A lawsuit filed by three former Hawaii Community College students last year, aimed at recovering hundreds of thousands of allegedly wrongfully collected student fees, is now set to be heard in May.

David Canning, Marieta Carino and Eric Aranug, all former student government leaders at the college, allege students were being charged for services that were not available. Hawaii Community College and the University of Hawaii at Hilo shared services such as a radio station, a campus center, recreation facilities and subscriptions to a student magazine until January 2013, when the two schools' student organizations parted ways. The lawsuit doesn’t specify what services students were without after the split.

A complaint filed in May 2015 in Hilo Circuit Court names the University of Hawaii as the defendant. It claims the university knew students were still being charged, but didn’t inform them. The plaintiffs said they requested financial documents several times but were denied, refused a refund and “publicly chastised, ridiculed, and/or humiliated” with "false and misleading accusations.” 

The plaintiffs argue in the lawsuit that Hawaii Community College students not only lacked access to some services but in some cases had to pay higher per-use fees on top of the student fees they already paid. Still, the college kept charging students the same fee rate - $67 per semester.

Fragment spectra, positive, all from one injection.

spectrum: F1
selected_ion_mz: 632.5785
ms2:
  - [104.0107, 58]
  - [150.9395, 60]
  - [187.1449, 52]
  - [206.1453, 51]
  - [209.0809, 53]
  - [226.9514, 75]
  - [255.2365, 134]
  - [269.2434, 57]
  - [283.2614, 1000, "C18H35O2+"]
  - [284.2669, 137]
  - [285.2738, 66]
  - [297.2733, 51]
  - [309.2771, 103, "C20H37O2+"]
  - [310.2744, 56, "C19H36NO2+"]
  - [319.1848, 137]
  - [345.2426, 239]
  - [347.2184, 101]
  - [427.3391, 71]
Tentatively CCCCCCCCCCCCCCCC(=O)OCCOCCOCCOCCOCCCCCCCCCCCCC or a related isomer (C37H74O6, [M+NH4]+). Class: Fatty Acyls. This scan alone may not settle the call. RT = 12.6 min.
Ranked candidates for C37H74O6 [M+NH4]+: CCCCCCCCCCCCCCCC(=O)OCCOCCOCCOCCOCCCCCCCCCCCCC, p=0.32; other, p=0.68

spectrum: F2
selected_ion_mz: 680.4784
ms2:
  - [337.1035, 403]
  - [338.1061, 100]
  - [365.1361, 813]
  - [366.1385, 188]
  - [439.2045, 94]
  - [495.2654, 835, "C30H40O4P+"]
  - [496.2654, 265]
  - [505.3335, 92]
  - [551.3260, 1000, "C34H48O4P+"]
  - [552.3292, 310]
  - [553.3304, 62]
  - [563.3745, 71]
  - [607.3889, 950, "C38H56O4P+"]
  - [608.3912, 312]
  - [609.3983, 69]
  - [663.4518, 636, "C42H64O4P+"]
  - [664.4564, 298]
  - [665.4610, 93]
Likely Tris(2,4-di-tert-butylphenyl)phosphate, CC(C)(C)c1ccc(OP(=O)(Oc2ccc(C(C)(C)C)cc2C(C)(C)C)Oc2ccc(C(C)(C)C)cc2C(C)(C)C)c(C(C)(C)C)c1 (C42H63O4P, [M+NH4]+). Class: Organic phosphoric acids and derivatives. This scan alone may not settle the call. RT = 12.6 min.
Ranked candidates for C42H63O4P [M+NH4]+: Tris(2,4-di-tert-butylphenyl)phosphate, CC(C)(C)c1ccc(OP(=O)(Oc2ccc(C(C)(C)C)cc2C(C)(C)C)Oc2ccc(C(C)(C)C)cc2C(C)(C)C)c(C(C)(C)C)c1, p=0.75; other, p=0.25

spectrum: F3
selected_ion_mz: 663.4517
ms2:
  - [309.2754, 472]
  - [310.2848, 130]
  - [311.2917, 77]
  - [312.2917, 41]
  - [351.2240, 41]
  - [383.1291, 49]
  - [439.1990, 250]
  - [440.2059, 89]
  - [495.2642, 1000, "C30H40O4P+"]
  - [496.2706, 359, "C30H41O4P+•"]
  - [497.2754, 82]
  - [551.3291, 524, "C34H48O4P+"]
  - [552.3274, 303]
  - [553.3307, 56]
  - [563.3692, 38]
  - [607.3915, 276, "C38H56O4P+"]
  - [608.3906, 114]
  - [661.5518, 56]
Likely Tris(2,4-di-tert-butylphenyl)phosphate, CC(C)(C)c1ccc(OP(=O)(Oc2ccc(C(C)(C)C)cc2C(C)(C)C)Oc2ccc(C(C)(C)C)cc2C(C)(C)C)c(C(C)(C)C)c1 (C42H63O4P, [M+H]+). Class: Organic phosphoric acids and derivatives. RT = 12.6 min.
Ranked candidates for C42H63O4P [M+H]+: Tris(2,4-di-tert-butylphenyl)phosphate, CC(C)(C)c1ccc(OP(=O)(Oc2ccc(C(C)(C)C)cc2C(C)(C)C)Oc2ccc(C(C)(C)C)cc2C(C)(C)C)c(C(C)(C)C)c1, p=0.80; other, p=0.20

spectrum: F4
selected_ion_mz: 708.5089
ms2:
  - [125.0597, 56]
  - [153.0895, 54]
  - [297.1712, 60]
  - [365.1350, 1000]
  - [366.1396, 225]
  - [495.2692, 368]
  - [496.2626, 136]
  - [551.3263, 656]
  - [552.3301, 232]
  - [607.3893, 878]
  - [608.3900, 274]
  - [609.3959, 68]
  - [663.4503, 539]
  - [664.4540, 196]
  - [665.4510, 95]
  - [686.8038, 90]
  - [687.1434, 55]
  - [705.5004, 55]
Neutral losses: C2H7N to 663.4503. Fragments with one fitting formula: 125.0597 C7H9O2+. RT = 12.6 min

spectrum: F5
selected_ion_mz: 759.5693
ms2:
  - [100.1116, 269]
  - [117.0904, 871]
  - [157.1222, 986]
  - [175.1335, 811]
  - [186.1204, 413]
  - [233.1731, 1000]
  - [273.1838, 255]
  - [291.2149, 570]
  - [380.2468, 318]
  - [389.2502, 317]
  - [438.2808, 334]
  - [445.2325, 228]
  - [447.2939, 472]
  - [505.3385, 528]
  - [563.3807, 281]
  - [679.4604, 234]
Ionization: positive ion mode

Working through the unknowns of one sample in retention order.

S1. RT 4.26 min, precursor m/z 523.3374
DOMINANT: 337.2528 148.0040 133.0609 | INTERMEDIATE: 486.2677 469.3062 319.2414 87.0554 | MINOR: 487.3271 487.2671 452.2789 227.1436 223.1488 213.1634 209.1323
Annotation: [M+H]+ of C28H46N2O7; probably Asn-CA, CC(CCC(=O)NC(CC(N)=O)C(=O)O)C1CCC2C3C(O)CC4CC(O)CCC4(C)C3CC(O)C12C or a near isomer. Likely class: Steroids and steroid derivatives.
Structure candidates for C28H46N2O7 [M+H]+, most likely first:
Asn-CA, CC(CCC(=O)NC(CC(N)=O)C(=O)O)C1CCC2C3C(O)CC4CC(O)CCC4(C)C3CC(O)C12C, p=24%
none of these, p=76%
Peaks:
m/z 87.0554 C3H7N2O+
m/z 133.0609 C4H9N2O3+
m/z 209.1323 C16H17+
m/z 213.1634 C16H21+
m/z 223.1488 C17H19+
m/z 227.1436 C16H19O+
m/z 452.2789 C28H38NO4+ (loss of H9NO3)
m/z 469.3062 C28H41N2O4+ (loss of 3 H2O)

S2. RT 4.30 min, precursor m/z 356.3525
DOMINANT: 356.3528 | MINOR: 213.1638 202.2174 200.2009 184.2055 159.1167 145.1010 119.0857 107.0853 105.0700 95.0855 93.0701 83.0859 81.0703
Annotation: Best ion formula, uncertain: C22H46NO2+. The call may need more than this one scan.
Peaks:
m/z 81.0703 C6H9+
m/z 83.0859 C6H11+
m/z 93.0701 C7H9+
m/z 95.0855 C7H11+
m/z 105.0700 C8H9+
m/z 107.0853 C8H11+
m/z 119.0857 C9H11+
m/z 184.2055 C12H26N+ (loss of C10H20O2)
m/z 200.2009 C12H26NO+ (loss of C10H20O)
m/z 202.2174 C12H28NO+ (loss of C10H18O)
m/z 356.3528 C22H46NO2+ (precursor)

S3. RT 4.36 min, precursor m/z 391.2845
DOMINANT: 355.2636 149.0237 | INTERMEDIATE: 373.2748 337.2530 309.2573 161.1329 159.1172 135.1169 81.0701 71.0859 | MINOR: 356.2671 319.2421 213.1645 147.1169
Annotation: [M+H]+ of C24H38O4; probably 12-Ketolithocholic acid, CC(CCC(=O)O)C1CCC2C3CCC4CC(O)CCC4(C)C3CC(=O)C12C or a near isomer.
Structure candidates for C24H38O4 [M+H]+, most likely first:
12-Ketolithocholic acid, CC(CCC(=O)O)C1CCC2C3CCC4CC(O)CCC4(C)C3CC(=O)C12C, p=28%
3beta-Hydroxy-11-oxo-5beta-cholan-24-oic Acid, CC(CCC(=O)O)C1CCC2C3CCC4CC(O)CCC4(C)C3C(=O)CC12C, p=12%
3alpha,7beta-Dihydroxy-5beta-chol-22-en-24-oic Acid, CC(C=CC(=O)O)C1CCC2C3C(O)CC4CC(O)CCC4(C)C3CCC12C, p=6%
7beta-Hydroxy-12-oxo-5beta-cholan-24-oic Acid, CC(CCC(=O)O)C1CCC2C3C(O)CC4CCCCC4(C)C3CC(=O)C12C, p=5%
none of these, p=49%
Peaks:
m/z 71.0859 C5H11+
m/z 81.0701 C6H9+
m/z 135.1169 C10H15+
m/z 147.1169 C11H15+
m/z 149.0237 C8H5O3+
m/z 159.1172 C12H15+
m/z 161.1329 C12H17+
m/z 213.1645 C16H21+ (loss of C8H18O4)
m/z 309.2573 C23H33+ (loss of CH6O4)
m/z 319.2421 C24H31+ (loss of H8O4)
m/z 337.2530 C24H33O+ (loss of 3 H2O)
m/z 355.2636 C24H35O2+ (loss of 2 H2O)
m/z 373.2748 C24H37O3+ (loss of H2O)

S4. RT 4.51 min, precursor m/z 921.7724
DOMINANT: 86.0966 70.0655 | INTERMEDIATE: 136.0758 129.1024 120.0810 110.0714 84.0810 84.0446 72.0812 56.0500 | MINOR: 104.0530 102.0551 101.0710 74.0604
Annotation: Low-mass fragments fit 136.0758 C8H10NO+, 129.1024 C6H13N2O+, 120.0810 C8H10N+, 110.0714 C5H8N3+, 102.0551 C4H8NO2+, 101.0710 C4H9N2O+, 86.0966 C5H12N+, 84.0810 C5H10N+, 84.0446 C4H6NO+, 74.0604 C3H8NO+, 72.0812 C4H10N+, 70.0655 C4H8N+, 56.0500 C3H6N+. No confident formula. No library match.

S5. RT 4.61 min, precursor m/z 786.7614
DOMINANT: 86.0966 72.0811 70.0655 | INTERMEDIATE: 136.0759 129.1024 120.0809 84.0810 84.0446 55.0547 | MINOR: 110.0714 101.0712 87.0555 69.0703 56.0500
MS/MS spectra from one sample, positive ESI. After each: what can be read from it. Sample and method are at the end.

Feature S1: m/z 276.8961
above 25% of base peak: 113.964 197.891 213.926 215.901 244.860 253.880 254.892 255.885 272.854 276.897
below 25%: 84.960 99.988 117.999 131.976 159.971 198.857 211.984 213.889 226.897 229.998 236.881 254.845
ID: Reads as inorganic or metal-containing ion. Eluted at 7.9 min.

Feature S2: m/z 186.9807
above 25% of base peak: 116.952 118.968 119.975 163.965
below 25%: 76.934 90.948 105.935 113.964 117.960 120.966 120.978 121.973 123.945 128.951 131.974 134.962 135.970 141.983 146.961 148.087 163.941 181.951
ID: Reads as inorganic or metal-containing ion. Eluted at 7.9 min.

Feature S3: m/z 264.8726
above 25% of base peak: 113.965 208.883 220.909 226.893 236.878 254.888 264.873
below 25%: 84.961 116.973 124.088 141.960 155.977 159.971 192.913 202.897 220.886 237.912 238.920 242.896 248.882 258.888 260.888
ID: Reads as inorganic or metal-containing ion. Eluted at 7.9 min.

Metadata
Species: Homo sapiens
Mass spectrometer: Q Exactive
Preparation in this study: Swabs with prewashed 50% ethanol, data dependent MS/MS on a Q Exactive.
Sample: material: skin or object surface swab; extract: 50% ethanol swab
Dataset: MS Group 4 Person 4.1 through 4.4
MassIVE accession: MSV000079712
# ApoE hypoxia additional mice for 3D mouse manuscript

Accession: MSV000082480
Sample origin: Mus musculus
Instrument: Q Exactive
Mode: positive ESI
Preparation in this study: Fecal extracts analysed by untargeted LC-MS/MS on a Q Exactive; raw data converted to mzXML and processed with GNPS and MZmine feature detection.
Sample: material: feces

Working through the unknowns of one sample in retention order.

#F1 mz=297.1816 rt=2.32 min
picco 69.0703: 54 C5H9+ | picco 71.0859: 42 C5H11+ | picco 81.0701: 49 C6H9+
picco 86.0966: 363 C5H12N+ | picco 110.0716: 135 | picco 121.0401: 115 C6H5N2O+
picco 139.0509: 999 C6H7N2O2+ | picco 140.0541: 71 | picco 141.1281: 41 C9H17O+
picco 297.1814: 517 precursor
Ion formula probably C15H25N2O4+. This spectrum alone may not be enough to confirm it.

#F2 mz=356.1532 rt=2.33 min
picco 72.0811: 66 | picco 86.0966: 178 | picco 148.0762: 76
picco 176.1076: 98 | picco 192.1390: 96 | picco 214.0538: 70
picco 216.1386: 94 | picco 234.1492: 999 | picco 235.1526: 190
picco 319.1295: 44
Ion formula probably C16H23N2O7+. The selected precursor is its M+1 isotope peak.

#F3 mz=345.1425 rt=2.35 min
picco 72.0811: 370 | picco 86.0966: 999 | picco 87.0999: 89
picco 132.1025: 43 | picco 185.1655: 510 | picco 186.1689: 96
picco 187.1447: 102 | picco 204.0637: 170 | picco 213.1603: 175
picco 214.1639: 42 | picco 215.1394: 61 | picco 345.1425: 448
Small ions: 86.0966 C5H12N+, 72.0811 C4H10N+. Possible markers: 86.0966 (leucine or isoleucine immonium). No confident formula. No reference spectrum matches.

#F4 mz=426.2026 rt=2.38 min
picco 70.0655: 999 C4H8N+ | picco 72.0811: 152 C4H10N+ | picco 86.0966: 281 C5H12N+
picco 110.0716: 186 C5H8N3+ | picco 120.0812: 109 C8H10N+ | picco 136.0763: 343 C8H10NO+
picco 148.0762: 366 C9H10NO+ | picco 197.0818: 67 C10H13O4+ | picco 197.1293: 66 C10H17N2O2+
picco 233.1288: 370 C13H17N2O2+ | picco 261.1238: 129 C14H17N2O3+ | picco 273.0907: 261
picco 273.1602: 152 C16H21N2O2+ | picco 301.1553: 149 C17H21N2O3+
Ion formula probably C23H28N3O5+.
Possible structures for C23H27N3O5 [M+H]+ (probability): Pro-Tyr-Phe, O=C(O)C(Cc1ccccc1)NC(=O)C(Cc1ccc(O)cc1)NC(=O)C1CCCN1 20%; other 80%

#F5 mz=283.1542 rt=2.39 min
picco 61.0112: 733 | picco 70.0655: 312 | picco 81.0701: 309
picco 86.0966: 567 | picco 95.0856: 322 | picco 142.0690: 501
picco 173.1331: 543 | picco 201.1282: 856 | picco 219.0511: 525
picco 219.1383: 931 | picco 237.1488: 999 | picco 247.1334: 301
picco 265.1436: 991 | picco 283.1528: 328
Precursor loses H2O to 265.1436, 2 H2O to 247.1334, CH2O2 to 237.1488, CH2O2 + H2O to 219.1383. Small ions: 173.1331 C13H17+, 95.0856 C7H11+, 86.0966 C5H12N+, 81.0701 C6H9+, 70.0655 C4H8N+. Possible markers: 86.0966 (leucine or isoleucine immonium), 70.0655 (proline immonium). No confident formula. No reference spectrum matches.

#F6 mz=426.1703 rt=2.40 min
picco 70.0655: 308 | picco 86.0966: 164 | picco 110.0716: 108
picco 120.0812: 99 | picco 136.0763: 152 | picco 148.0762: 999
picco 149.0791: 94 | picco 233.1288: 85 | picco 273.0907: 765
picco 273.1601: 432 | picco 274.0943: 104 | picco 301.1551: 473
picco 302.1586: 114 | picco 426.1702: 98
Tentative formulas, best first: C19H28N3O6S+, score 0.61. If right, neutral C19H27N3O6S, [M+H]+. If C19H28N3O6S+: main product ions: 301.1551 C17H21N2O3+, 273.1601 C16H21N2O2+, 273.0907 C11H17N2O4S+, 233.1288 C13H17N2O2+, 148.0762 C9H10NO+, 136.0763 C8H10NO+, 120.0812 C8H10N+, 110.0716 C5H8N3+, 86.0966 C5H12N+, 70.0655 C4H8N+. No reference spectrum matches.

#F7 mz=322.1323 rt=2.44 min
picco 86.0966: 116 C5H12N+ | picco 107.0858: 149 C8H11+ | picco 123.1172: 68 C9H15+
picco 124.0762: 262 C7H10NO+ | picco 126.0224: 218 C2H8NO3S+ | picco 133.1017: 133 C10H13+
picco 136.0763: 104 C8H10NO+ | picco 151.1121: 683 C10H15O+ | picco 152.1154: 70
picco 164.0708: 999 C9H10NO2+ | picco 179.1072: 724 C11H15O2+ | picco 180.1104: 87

More than $3 million in allegedly fraudulently charged fees were collected between 2007 and 2014 from approximately 47,000 students, according to the lawsuit.

The former students seek damages and reimbursement of costs such as attorney fees, in amounts to be determined by the court. Peter Hsieh, an attorney for the students, said any reimbursed student fees would be returned directly to students who paid them.

Shortly after allegations first surfaced in May 2014, the University of Hawaii assigned an internal auditor to review fee misuse allegations but Hawaii Community College officials recently said the audit was never done and that the university's administration had reviewed collection and expenditures of the student fees and found "no indication of any misallocation or fraud."

University of Hawaii officials denied most of the lawsuit's allegations and filed a motion for judgment in January, which Hilo Circuit Judge Glenn Hara will hear on May 27.

 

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